In higher eukaryotes, receptor internalization/sequestration was found to occur via dynamin-dependent and clathrin-mediated endocytosis(Shetzline et al., 2002; Braun et al., 2003). We have recently cloned the N-terminal and middle domains (1091 nucleotides encoding 363 amino acids) of dynamin in Paramecium. This protein is essential in different endocytic processes (Damke et al., 1994; Schmid et al.,1998; Wiejak et al.,2003) and we showed the presence of the dynamin immunoanalogue localized to the transferrin-containing endosomes(Wiejak and Wyroba, 2002; Surmacz et al., 2003). Therefore, to elucidate whether receptor sequestration in Parameciumfollows a pathway similar to that observed in mammalian cells, we performed experiments with antibodies directed against the C termini of humanβ 2AR and human dynamin 2. These antibodies were utilized for dual fluorochrome labeling of isoproterenol-pretreated cells, which were then examined by laser scanning microscopy and immunogold ultrastructural localization studies. The anti-dynamin antibody was also used in western blot analysis of Paramecium subcellular fractions to confirm its specificity.
Upon isoproterenol treatment the β-immunoanalogue was redistributed into intracellular vesicles, where its colocalization with dynamin was observed in a series of the confocal optical sections. Detailed immunogold detection by electron microscopy enabled us to identify the small intracellular vesicles, representing the early endosomal compartment, to which the β-adrenergic receptor and dynamin were localized. This suggests thatβ-adrenergic receptor was sequestered in a dynamin-dependent manner. To our knowledge, this represents the first case of dynamin-dependent receptor internalization in unicellular eukaryotes.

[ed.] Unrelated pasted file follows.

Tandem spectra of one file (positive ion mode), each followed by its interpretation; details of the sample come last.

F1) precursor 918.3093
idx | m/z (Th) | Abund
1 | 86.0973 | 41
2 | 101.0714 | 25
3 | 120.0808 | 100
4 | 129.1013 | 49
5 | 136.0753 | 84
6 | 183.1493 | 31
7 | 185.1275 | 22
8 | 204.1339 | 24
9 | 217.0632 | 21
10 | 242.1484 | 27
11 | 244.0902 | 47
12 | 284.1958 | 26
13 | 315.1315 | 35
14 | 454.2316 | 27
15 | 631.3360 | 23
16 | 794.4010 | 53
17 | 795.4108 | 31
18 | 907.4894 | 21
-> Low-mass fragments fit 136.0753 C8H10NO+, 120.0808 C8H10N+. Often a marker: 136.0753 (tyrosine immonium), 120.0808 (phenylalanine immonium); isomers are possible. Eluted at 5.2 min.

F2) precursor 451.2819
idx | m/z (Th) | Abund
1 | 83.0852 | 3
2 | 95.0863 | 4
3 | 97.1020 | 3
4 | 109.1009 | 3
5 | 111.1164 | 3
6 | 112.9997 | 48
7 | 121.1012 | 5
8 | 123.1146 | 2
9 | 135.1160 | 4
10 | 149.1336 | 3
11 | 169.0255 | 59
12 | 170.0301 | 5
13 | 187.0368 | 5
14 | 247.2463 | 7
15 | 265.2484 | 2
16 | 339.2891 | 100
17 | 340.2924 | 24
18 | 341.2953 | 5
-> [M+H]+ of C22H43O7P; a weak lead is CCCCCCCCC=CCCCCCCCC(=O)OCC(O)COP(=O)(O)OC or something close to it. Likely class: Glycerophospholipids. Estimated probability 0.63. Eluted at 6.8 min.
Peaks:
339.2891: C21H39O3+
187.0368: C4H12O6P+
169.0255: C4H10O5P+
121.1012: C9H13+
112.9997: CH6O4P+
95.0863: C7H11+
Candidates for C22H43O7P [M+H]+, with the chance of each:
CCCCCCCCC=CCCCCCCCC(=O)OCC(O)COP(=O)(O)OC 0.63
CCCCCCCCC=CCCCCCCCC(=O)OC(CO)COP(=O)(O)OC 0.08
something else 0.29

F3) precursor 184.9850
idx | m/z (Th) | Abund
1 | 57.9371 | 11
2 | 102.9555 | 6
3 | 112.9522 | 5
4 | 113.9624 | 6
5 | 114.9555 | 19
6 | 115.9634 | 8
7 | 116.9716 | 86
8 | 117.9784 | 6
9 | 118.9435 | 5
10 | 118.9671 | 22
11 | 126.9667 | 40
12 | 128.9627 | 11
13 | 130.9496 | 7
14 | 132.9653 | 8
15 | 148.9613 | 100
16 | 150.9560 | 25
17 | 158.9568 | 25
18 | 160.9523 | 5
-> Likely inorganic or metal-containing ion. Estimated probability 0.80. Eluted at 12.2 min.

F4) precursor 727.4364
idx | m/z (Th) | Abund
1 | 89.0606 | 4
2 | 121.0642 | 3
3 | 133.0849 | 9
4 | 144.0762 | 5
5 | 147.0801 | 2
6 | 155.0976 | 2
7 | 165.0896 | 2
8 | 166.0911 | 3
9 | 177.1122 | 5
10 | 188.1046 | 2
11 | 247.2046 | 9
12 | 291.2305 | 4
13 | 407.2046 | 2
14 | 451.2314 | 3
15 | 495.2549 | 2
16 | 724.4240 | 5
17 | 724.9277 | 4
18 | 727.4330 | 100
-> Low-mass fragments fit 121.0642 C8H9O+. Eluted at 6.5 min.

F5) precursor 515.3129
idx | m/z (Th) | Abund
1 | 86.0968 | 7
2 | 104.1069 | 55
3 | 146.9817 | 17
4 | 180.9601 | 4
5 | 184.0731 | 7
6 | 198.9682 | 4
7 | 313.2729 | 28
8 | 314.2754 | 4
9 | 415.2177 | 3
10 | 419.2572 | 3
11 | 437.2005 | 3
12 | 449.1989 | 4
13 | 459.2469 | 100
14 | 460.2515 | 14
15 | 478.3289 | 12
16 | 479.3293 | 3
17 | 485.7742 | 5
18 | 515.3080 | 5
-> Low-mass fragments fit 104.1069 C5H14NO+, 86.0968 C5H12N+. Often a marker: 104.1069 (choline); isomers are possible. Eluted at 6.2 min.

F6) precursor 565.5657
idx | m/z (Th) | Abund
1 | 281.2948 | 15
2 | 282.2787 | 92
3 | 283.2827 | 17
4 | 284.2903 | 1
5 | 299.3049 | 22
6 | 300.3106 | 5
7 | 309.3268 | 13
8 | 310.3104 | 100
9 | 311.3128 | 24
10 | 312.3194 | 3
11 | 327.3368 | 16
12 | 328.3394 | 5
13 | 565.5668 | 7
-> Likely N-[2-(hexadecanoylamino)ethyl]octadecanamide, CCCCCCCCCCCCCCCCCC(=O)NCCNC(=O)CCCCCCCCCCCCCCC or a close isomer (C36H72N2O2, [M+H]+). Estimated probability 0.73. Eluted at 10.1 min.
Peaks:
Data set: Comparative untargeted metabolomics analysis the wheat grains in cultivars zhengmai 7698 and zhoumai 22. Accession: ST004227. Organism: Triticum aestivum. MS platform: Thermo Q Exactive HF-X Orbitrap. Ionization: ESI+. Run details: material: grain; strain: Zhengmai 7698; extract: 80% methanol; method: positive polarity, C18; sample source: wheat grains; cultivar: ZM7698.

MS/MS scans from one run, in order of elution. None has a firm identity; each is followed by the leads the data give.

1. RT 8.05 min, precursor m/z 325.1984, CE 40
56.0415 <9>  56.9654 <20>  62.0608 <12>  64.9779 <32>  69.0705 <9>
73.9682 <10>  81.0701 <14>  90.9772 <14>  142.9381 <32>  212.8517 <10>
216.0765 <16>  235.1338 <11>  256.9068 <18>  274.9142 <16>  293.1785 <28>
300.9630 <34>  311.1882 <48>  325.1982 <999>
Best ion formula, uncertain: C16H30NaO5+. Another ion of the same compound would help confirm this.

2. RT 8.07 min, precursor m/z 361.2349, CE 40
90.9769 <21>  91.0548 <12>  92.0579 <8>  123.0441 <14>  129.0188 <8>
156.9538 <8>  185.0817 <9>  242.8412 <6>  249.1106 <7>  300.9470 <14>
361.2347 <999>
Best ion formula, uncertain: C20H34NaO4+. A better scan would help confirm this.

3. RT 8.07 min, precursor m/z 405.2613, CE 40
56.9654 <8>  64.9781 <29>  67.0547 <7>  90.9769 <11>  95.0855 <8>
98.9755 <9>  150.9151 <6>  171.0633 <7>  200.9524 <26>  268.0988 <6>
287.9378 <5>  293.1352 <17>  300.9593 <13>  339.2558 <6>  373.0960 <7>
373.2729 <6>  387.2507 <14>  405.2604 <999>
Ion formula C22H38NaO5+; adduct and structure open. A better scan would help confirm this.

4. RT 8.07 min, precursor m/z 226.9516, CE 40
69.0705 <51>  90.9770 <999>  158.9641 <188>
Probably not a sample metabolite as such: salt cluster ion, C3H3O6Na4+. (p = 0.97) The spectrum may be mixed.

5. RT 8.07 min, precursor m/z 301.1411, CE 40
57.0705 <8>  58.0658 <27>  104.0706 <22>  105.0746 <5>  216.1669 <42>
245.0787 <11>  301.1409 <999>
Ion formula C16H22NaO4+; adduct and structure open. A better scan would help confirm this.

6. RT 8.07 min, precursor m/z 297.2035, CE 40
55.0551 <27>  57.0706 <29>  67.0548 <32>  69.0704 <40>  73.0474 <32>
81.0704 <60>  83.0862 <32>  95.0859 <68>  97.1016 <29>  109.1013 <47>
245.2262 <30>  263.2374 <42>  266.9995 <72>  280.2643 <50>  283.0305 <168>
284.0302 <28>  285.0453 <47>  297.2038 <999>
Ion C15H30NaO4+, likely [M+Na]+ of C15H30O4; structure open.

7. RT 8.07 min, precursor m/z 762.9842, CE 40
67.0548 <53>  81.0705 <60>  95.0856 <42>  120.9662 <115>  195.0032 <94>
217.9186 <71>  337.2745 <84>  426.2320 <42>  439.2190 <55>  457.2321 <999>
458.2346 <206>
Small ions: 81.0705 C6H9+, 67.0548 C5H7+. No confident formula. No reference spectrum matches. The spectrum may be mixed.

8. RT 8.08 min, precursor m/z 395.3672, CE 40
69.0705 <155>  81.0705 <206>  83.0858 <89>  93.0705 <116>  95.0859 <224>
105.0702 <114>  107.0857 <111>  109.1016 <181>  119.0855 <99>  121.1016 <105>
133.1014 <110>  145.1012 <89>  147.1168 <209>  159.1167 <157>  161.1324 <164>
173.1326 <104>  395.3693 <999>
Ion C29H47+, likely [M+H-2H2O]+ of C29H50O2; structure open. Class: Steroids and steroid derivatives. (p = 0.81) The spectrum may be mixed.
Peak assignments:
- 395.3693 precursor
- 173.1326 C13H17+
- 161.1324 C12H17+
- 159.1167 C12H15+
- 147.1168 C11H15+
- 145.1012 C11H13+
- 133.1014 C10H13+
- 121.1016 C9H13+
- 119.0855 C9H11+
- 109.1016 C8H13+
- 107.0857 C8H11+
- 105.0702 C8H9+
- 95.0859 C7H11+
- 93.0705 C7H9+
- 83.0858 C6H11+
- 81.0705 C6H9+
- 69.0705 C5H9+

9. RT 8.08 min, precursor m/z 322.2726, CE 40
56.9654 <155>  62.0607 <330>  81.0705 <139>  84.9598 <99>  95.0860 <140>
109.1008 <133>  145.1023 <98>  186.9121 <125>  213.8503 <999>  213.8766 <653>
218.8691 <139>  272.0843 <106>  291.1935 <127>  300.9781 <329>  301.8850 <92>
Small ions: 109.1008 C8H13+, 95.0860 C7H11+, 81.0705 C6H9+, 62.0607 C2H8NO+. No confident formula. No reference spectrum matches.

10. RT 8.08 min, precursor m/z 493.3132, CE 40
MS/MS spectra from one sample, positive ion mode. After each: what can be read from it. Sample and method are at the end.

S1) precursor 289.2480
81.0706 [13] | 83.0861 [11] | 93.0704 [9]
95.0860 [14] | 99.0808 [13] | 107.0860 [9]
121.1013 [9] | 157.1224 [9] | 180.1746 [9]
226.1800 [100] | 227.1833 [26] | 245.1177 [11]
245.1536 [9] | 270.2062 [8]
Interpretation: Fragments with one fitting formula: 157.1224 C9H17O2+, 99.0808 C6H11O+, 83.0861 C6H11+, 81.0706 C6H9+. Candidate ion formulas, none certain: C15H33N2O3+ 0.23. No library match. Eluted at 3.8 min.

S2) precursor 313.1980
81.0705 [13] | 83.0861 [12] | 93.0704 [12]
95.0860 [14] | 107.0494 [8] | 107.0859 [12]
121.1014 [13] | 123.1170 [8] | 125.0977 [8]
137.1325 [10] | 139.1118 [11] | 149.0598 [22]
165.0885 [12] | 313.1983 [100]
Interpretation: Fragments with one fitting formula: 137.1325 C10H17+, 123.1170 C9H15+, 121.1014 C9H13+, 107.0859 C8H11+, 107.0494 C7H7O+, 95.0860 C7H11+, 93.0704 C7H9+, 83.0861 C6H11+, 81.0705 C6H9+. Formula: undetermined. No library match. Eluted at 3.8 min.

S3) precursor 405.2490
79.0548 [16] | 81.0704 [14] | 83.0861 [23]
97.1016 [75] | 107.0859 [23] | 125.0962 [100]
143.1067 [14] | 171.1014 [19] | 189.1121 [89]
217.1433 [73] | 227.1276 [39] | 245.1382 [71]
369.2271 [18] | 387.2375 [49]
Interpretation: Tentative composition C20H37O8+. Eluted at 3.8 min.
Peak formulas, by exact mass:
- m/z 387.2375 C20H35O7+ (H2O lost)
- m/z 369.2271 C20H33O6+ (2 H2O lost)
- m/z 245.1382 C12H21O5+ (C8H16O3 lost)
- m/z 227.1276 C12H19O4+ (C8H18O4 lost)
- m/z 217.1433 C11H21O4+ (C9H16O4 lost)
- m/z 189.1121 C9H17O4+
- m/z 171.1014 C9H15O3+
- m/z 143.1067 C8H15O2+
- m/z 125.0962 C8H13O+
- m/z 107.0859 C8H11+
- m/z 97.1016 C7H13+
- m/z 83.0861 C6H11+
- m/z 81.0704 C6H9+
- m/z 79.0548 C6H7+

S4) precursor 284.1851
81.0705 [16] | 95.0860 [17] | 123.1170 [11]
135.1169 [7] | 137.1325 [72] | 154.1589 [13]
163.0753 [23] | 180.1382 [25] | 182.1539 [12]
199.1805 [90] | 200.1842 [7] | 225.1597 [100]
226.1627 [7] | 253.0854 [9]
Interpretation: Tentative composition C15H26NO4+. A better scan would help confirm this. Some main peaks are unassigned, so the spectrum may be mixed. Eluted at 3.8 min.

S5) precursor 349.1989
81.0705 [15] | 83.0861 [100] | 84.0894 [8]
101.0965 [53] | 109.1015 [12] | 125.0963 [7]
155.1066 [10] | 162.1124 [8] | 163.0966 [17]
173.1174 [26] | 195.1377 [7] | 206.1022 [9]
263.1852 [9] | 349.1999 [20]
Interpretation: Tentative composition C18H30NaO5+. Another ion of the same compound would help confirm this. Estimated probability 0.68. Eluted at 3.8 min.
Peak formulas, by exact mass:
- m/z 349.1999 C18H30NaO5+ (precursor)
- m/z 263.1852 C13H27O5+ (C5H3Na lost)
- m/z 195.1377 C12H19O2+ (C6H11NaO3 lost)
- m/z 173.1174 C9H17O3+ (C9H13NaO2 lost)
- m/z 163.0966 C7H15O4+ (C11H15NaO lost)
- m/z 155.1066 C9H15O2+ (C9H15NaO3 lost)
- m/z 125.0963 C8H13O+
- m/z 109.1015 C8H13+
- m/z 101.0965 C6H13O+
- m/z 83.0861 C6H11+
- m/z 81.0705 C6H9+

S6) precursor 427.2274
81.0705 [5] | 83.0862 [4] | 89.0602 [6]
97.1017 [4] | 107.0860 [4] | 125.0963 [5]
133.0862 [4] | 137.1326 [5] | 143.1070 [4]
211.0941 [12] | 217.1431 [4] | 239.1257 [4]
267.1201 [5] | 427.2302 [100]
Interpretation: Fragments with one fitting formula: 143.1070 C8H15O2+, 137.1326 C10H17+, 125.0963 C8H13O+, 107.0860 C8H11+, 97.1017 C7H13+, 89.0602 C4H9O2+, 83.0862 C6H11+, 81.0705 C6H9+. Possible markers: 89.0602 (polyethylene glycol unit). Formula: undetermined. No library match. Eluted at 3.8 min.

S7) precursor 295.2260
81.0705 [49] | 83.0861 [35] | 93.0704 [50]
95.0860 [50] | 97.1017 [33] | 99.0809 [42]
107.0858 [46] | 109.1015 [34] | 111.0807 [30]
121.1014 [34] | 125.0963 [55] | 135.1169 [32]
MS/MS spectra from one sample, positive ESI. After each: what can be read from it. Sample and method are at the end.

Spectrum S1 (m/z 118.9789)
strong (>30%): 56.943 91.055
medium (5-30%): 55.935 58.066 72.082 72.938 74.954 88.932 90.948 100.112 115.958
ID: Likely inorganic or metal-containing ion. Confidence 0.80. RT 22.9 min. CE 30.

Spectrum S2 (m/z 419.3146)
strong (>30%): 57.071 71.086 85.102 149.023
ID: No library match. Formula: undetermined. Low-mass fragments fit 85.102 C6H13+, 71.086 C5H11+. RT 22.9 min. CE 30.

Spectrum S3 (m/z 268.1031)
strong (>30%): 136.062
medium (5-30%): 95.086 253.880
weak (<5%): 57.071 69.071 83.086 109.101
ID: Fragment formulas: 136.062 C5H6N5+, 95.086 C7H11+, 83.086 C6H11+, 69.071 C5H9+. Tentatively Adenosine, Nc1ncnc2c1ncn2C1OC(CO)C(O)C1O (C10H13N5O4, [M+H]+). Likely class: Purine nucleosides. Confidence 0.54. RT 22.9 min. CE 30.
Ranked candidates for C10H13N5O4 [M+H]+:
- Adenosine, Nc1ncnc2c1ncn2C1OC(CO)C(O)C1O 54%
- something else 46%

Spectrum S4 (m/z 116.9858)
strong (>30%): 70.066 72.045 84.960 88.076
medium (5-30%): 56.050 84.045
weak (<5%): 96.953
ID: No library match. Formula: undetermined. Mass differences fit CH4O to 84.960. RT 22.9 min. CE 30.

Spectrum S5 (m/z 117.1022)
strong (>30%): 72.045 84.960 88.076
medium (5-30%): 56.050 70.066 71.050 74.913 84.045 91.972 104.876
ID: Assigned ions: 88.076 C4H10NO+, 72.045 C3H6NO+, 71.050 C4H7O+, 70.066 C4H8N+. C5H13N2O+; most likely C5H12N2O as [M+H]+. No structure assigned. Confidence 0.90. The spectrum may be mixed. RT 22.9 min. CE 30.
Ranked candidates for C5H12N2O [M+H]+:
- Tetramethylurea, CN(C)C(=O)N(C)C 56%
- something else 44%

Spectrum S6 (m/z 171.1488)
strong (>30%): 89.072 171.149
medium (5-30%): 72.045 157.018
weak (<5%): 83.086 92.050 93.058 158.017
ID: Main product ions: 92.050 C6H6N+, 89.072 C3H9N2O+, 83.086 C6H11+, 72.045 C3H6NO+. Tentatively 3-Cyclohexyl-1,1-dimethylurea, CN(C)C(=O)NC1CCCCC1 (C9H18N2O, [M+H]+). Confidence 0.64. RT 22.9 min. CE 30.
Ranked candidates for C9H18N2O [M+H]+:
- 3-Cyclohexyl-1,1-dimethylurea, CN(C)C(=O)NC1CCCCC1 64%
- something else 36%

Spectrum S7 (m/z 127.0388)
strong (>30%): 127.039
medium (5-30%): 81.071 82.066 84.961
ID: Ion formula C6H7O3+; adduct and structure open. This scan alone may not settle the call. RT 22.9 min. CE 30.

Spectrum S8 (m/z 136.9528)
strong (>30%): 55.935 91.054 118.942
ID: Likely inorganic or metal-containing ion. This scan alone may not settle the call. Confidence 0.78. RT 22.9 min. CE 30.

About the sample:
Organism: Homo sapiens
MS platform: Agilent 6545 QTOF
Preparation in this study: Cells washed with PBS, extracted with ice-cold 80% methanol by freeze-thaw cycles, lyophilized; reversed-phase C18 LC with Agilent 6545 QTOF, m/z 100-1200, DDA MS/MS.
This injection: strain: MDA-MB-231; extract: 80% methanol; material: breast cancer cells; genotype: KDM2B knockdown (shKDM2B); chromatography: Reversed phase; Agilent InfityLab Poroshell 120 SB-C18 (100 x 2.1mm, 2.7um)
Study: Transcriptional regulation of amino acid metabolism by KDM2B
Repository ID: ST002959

On the basis of the above mentioned observations we propose that the molecular machinery for the desensitization/sequestration of the G-protein-coupled receptors exists in this single-cell eukaryote.
Materials and methods
Paramecium aurelia strain 299s (5-day-old axenic cultures) were cultivated, collected and starved aseptically for 18 h as described previously(Wiejak et al., 2002).
Taq polymerase, deoxynucleotides and agarose were from GibcoBRL(Gaithersburg, USA), pGEM-T vector, E. coli strain JM 109 and EcoRI from Promega (Madison, WI, USA), goat anti-dynamin 2 antibody(Ab) from Santa Cruz Biotechnology Inc. (Santa Cruz, California, USA) and all the other reagents were from Sigma (Steinheim, Germany).
Untreated and isoproterenol-treated (10 μmol l–1 for 10 min) cells were fixed and processed for confocal imaging as previously described (Wiejak et al.,2002). The primary antibodies were: rabbit polyclonal Ab against the C-terminal 15-amino acid residues of human β2-adrenergic receptor (β2AR: kindly donated by Dr M. Von Zastrow,University of California, San Francisco, USA; Von Zastrow and Kobilka, 1992)diluted 1:500 in blocking reagent and goat anti-dynamin 2 Ab (1:500). These were followed by the secondary FITC-conjugated anti-rabbit Ab (1:150) and TRITC-conjugated anti-goat Ab (1:500), respectively. In the control samples the primary antibodies were omitted.
The confocal laser scanning system Leica DM IRE2 (oil immersion objectives 63×) was used. Images were collected and processed using Leica confocal software 2.0 and Adobe Photoshop 6.0.
Immunoelectron microscopy was performed as described previously(Wiejak et al., 2002) using the same set of the primary antibodies (1:250) as in the confocal imaging,i.e. anti-β2AR and anti-dynamin. In control experiments the primary Abs were omitted. The secondary Abs were: anti-rabbit IgG (1:20)conjugated with colloidal 10 nm gold particles to visualize βAR and anti-goat conjugated with colloidal 5 nm gold to visualize dynamin. Ultrathin sections were observed in a JEM 1200 EX electron microscope.
Immunodetection by confocal and electron microscopy was performed in triplicate.
Western blot analysis
Protein fractionation, SDS-PAGE and western blotting were performed as described previously (Surmacz et al., 2001). Blots were stained in 0.5%Ponceau Red in 3% trichloroacetic acid before immunodetection. The recombinant rat dynamin 2 (kindly donated by Dr D. D. Binns from Department of Pharmacology, U.T. Southwestern Medical Center, Dallas, USA) was used as a positive control for immunoblot analysis.